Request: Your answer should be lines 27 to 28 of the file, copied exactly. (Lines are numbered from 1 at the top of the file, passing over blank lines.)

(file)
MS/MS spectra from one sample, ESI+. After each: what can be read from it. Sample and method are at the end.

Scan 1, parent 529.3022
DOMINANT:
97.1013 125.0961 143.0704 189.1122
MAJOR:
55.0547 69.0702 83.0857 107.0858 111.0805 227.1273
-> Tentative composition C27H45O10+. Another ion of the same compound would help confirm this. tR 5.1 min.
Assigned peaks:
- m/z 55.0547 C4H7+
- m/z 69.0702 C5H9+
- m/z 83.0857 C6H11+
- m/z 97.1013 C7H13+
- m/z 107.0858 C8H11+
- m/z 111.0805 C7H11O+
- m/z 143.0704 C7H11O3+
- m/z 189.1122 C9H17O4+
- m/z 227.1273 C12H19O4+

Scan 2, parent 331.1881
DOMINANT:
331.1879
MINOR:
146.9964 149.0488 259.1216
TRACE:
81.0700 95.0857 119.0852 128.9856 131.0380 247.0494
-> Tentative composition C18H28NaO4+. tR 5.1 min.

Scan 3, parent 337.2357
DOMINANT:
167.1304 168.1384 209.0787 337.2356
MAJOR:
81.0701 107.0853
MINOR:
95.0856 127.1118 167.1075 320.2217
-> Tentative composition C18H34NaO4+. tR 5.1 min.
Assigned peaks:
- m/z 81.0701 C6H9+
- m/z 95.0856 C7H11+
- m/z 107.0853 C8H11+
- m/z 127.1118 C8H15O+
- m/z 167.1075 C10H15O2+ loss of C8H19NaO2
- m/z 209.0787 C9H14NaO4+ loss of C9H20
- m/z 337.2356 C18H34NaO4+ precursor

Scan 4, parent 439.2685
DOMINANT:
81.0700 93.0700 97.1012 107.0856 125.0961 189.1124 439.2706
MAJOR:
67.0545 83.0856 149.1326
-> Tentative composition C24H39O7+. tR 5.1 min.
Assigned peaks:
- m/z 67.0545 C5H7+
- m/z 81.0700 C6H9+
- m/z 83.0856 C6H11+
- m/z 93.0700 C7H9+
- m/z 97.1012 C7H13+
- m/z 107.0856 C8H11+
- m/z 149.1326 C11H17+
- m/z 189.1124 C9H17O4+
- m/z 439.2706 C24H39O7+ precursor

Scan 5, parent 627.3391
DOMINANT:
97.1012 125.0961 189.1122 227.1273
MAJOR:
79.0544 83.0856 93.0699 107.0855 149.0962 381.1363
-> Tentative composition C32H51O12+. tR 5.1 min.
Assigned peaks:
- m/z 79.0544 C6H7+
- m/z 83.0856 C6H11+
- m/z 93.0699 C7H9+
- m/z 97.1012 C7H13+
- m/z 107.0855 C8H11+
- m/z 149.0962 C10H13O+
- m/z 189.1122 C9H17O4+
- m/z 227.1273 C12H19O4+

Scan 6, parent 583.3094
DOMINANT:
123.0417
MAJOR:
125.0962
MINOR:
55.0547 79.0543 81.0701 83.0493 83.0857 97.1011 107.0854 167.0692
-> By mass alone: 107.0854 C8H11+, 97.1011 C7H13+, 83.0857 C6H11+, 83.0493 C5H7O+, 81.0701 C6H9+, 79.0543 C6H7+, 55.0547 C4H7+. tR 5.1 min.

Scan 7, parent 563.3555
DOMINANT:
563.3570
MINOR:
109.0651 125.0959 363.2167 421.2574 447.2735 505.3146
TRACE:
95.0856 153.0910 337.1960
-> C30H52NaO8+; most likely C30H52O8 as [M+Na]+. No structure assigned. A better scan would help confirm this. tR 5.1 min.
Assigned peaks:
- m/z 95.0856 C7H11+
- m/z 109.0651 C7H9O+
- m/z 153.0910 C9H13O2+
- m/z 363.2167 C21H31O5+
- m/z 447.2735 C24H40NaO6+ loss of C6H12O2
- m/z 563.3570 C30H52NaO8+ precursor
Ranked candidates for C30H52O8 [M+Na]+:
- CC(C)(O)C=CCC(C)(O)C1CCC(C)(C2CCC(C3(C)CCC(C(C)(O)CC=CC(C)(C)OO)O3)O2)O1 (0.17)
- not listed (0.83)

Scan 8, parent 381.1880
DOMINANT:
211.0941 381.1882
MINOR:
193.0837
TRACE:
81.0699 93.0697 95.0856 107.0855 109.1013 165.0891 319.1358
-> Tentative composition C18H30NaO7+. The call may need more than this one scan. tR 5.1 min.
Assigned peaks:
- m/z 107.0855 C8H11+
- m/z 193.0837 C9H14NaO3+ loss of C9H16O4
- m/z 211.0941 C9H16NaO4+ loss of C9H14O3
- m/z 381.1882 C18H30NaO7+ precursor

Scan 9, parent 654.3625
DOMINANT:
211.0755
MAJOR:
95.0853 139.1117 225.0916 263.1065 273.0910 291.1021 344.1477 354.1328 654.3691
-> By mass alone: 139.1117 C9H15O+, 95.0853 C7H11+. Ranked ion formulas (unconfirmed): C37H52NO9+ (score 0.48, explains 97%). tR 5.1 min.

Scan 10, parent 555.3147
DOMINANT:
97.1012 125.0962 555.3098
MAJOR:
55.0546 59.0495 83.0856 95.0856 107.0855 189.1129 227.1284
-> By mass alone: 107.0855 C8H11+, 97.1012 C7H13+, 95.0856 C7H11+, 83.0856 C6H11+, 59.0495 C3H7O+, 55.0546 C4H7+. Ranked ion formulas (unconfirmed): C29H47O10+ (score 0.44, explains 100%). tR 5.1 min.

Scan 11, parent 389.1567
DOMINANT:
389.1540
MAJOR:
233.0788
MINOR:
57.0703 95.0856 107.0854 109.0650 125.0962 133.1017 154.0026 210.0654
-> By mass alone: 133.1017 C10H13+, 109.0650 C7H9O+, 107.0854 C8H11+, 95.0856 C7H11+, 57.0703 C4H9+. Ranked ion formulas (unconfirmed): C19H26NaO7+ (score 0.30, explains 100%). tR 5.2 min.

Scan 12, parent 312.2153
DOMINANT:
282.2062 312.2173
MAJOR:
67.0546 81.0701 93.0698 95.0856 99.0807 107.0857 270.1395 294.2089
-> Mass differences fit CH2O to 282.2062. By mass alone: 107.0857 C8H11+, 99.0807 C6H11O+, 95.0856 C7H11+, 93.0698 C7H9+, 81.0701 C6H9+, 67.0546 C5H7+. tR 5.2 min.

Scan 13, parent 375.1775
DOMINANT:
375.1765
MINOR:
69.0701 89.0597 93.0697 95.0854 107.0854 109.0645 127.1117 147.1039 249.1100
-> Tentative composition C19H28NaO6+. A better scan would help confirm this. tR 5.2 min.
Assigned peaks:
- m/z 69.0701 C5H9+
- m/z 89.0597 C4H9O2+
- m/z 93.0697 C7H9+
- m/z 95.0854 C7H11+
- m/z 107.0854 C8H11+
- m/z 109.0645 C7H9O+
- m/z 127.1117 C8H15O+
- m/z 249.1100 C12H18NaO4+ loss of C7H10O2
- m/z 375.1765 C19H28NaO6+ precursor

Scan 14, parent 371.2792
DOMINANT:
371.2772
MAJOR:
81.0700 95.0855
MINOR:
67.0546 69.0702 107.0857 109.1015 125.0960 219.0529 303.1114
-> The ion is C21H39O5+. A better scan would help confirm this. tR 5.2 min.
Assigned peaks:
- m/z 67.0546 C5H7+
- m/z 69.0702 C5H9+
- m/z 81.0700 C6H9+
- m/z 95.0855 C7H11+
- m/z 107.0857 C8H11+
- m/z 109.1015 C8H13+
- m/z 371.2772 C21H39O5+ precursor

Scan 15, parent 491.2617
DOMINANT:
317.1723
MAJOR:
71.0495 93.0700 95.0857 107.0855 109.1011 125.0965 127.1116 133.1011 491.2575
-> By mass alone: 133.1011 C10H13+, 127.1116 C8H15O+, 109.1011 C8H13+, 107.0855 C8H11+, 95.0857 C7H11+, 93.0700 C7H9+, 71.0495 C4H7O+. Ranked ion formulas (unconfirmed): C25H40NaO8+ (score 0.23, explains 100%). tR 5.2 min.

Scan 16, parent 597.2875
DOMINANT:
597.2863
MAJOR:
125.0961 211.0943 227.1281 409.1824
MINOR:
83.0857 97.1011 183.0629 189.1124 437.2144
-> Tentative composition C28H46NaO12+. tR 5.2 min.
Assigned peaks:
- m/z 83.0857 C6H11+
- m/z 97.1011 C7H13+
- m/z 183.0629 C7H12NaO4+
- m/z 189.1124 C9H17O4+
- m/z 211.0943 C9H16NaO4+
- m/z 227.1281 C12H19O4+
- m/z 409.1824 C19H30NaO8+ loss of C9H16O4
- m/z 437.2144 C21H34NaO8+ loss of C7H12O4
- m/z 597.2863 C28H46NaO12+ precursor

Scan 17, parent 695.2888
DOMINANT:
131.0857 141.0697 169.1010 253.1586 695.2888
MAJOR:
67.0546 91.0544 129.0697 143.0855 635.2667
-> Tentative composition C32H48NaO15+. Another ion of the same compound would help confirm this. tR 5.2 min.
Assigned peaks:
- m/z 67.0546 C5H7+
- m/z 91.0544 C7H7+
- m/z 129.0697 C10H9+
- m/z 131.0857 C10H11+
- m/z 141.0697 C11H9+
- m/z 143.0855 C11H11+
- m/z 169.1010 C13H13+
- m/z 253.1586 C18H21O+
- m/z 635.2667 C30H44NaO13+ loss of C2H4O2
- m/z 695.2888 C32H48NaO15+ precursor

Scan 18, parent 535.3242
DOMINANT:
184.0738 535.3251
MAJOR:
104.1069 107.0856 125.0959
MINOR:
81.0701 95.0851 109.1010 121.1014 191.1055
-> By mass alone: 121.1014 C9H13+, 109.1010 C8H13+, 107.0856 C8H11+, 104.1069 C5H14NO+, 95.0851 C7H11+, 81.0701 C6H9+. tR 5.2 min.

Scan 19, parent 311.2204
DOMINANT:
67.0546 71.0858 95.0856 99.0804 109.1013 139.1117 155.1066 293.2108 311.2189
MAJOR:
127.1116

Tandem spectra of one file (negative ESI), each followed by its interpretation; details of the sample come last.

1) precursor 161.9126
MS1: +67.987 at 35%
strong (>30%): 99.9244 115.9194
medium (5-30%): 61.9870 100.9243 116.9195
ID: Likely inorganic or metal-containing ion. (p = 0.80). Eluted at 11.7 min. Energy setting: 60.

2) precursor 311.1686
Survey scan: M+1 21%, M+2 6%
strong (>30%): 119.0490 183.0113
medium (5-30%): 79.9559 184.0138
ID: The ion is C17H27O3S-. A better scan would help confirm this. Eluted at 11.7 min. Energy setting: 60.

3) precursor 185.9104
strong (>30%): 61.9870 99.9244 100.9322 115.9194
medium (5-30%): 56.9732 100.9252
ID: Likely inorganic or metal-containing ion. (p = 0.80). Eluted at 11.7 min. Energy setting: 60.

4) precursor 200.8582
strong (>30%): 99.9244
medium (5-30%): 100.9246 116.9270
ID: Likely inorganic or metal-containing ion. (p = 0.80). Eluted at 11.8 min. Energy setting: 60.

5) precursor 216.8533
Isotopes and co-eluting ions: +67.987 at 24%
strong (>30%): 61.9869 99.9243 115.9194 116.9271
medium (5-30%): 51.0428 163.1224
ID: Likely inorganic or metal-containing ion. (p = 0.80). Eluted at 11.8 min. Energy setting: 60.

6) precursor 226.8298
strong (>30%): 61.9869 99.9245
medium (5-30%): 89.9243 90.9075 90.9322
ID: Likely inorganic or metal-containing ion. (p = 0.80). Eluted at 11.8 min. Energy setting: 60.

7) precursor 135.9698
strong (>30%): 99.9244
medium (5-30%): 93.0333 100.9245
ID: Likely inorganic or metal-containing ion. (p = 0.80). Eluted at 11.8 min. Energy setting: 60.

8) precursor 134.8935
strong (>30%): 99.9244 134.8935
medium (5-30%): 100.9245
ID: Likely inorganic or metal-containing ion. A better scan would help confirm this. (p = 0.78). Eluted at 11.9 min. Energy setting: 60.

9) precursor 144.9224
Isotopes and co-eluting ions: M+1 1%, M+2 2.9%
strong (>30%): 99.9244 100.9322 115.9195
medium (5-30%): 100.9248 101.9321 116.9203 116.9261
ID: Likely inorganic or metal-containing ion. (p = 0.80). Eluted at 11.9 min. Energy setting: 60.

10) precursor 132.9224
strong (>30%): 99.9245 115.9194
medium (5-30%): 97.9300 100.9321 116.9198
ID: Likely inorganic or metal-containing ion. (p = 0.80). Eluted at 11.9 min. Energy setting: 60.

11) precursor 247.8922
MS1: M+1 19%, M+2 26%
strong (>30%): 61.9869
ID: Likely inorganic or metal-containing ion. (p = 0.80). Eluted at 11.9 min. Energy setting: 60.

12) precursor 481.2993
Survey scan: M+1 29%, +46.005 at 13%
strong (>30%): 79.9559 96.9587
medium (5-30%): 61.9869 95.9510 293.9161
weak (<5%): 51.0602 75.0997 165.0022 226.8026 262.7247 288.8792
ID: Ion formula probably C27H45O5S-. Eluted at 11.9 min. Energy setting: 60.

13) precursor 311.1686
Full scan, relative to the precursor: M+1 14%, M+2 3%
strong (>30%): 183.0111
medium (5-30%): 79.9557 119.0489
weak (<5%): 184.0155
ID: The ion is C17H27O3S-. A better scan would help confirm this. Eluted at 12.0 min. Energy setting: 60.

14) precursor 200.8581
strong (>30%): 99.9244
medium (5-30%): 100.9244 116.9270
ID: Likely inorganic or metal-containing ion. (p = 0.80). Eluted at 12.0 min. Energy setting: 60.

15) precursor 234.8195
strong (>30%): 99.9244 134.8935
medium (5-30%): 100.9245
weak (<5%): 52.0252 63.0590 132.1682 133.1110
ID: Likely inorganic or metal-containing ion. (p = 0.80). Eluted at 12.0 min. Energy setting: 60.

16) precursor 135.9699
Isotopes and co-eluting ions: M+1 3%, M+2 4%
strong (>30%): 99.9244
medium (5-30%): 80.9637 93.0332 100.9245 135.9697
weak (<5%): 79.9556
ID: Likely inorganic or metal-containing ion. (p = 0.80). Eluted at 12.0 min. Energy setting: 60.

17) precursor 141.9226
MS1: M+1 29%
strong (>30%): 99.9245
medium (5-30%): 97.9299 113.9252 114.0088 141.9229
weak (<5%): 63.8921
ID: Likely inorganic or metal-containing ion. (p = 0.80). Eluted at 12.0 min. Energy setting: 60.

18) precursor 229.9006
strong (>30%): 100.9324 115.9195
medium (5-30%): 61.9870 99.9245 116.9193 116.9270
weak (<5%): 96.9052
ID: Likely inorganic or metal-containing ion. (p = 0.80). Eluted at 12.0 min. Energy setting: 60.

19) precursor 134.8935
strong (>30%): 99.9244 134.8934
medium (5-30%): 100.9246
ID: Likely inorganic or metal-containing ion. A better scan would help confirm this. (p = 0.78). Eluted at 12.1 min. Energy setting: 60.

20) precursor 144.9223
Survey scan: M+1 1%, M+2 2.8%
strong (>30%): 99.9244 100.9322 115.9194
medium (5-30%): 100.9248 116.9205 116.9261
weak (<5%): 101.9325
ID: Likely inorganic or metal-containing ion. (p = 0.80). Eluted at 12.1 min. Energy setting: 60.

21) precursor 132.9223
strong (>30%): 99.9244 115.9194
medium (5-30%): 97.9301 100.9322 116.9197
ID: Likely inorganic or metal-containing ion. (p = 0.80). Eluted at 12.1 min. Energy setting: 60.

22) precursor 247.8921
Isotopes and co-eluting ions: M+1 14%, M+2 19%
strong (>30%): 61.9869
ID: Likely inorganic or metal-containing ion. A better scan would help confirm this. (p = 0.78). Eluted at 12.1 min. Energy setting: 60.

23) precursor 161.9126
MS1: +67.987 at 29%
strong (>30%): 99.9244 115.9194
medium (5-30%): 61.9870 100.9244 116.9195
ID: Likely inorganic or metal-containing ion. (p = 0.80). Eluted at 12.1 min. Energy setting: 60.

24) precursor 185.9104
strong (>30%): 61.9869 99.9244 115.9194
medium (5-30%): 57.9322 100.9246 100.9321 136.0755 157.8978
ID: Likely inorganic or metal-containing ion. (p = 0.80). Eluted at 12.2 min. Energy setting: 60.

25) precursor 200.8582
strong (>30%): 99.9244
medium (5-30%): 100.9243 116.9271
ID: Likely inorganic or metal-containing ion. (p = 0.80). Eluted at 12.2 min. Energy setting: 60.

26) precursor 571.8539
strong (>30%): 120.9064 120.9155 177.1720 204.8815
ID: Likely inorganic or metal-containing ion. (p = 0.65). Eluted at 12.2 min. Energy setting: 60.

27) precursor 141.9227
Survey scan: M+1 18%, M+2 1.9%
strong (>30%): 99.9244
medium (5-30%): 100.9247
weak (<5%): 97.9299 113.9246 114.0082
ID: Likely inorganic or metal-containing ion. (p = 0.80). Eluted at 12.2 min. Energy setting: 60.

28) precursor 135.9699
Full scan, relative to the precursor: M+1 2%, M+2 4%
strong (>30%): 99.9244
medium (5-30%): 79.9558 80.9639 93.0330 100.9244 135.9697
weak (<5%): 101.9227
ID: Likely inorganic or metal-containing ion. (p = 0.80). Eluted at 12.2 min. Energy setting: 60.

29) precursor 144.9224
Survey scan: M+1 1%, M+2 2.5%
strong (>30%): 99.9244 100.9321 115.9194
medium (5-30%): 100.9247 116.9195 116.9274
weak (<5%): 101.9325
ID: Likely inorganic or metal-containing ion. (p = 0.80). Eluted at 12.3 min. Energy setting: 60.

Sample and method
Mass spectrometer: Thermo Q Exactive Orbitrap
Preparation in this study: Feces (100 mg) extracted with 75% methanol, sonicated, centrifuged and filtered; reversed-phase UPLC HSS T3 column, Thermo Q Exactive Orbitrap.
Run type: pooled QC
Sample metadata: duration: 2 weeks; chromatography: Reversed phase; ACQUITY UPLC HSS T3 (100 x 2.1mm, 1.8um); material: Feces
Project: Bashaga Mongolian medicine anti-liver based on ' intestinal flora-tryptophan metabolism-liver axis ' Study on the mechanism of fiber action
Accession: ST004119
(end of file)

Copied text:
DOMINANT:
167.1304 168.1384 209.0787 337.2356